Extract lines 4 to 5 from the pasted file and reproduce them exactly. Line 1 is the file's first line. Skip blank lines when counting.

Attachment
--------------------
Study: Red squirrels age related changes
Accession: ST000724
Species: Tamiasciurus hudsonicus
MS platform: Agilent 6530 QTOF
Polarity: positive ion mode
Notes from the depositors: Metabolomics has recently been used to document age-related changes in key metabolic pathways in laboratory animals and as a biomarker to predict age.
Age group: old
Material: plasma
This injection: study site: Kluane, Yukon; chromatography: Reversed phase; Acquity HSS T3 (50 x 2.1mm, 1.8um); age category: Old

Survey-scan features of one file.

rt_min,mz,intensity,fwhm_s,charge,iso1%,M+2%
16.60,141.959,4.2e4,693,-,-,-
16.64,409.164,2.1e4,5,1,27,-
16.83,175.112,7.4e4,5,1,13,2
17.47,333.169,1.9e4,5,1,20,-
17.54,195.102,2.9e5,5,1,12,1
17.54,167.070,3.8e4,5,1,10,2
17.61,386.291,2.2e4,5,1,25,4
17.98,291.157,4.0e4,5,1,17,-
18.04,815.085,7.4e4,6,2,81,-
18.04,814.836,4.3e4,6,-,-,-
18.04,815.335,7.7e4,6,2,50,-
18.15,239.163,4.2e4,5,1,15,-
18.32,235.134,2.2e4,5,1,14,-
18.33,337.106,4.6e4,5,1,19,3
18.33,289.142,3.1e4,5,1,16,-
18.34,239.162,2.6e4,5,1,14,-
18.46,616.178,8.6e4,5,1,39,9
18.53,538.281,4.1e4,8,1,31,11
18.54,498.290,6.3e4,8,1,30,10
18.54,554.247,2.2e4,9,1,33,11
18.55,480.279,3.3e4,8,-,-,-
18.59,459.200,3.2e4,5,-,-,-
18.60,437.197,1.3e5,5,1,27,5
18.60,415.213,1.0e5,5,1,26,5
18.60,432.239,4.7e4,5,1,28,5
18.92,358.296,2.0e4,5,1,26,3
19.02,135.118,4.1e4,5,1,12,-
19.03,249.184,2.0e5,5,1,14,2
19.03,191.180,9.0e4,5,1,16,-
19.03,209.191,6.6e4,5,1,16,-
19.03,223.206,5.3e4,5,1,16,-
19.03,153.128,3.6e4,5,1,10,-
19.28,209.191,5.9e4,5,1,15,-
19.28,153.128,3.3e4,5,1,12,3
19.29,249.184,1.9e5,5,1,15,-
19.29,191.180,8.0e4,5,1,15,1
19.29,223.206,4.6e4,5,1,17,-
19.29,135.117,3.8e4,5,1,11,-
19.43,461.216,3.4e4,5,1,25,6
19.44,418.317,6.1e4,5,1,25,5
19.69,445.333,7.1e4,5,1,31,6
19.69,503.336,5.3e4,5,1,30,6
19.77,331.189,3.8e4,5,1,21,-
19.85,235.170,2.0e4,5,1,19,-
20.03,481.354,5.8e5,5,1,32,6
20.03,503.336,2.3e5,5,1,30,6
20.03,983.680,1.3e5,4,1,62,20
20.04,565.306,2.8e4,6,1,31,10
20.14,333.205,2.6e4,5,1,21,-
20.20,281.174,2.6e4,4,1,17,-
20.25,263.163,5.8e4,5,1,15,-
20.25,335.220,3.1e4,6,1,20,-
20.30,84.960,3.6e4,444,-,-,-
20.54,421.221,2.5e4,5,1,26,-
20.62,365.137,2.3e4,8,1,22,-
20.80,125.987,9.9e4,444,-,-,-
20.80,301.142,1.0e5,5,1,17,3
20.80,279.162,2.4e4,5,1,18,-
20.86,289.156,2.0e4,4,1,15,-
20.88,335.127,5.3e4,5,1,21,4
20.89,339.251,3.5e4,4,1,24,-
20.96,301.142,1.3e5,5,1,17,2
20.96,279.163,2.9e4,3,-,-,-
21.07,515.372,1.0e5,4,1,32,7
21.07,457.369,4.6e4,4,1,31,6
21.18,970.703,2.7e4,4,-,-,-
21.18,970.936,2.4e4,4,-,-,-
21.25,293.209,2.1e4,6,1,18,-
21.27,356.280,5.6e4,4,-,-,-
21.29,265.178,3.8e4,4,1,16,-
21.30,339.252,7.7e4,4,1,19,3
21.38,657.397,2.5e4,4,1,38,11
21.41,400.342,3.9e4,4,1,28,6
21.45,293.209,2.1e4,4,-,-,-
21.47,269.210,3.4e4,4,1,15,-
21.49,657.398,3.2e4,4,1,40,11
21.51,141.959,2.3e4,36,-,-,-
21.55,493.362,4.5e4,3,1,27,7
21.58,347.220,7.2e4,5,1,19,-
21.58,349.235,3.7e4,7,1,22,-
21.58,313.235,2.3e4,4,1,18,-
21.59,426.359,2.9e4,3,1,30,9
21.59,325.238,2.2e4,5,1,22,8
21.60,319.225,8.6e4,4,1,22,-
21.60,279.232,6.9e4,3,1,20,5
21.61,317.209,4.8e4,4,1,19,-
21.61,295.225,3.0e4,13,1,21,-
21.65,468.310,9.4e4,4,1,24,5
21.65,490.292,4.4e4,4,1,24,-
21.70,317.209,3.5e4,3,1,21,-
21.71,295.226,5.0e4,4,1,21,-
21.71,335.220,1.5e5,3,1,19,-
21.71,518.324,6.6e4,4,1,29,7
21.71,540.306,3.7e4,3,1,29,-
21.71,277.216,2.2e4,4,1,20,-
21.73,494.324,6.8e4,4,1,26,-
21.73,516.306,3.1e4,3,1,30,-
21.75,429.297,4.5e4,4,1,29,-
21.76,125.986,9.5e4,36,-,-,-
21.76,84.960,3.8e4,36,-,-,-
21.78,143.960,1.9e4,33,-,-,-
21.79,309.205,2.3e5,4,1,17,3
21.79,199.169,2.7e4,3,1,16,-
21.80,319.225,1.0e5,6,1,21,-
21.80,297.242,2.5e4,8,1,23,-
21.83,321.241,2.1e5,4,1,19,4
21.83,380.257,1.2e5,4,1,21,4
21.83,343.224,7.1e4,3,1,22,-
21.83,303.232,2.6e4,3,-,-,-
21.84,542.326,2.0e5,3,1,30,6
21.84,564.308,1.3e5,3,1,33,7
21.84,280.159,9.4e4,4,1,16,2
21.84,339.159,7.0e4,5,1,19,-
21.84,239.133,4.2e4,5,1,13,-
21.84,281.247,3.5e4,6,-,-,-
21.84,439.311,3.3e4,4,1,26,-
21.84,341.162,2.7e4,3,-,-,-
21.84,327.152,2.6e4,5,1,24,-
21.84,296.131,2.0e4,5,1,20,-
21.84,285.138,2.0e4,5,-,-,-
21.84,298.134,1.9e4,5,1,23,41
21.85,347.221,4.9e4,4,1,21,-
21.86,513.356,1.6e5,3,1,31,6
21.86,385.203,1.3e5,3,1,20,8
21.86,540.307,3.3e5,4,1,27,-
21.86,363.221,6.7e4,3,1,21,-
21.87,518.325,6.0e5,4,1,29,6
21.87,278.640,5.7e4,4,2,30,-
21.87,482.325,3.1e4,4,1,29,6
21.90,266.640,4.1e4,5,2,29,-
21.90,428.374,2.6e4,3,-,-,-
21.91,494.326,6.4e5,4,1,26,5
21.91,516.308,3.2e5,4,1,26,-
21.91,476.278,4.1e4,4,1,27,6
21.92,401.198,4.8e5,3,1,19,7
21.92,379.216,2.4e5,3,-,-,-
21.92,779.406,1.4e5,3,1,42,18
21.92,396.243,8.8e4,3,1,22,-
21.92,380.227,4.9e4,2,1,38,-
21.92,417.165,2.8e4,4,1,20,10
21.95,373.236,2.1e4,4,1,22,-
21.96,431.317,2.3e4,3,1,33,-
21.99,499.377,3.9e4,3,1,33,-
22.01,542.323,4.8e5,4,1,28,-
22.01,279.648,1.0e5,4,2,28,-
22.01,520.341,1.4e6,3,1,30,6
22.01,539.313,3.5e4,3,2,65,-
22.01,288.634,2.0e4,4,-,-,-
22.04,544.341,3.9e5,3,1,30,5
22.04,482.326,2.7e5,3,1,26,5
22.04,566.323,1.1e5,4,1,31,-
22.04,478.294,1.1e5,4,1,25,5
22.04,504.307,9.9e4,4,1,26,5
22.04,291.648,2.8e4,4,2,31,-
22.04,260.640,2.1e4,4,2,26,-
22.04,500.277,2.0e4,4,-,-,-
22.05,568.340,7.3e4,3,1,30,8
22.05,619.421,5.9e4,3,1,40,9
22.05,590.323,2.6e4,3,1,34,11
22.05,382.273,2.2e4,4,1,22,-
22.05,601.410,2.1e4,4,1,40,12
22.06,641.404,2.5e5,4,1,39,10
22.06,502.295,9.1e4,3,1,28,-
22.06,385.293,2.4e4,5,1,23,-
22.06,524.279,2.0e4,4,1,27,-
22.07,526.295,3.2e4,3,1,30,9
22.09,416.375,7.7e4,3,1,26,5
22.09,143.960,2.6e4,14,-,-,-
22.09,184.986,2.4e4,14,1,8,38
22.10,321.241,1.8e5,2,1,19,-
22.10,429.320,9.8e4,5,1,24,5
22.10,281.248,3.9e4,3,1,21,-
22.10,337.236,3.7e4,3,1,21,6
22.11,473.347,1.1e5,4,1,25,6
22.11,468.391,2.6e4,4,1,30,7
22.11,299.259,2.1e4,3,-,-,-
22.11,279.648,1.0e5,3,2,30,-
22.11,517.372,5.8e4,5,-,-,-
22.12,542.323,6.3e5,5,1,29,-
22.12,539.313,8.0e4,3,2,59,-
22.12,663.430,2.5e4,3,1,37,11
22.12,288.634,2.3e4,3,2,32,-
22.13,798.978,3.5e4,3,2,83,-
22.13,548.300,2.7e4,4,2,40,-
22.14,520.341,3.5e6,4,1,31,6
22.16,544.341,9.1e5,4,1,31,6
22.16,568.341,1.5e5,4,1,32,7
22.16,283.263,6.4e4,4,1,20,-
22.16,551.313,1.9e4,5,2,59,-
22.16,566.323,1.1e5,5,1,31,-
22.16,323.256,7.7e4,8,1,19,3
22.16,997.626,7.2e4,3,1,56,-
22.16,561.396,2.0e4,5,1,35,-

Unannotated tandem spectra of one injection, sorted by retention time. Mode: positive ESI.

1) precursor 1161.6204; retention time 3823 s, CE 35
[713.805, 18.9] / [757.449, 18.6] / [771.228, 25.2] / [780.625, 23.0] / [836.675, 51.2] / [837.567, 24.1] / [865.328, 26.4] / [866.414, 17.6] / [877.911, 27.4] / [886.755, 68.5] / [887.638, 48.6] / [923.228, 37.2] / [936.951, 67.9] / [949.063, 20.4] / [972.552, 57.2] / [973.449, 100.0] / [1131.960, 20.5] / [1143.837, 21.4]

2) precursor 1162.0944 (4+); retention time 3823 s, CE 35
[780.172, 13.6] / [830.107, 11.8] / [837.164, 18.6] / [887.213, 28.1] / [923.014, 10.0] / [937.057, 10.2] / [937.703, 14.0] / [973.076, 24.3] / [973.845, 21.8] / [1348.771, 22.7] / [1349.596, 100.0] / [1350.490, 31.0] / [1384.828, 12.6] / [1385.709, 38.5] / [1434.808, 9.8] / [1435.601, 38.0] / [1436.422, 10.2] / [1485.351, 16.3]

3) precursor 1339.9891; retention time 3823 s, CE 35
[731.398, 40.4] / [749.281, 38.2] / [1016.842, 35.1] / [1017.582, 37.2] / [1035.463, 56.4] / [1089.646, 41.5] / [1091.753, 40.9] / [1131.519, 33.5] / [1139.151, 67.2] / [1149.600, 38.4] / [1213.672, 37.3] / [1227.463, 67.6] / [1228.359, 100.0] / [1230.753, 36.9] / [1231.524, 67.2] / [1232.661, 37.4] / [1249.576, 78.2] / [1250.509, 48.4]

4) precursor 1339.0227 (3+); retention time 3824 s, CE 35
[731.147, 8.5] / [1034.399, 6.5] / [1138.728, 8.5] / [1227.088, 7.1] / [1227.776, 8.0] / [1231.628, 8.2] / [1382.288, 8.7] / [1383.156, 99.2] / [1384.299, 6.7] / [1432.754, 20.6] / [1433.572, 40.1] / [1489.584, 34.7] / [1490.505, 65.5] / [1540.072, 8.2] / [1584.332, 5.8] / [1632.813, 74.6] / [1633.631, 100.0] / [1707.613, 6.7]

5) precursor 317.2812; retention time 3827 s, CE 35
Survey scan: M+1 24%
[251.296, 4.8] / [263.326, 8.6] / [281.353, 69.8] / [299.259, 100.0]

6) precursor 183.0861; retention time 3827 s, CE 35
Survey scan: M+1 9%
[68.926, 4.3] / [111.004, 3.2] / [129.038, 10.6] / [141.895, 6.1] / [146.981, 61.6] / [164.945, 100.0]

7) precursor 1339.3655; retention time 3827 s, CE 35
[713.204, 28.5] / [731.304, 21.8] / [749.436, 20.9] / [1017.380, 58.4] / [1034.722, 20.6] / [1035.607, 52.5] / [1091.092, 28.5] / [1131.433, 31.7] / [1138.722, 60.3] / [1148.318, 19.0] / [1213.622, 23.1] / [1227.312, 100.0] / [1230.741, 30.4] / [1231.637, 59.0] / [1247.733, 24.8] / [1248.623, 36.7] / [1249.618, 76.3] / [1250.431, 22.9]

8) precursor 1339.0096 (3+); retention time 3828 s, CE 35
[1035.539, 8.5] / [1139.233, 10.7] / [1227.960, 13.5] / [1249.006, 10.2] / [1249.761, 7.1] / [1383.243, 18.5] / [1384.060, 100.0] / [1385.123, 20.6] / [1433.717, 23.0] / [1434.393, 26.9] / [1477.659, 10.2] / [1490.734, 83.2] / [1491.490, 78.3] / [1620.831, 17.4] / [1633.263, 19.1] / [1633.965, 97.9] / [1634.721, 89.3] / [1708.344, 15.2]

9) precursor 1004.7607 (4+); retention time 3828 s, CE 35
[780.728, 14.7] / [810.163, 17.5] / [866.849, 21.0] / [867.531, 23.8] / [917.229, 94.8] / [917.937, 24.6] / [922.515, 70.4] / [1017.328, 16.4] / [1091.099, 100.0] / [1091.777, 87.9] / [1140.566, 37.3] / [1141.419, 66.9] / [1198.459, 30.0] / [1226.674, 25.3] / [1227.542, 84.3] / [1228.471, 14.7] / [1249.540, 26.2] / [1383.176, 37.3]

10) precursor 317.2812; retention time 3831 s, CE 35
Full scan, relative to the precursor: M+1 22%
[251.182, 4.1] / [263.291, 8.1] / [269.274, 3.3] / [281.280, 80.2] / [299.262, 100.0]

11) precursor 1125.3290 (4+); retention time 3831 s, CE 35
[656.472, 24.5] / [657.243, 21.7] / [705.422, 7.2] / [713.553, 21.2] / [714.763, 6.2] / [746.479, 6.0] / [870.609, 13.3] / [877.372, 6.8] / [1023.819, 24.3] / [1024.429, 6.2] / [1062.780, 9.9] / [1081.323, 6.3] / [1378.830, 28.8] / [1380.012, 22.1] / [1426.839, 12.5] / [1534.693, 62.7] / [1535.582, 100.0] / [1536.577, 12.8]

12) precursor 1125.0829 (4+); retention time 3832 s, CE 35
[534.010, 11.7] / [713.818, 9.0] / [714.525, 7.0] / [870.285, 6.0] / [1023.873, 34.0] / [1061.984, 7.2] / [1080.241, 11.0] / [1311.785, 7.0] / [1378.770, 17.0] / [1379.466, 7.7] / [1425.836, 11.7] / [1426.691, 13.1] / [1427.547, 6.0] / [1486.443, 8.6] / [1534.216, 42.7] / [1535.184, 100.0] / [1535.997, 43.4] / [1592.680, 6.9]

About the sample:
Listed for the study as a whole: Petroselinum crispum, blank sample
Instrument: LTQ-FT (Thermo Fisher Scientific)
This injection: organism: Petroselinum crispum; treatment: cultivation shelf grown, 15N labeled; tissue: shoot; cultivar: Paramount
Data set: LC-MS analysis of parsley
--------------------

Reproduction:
MS platform: Agilent 6530 QTOF
Polarity: positive ion mode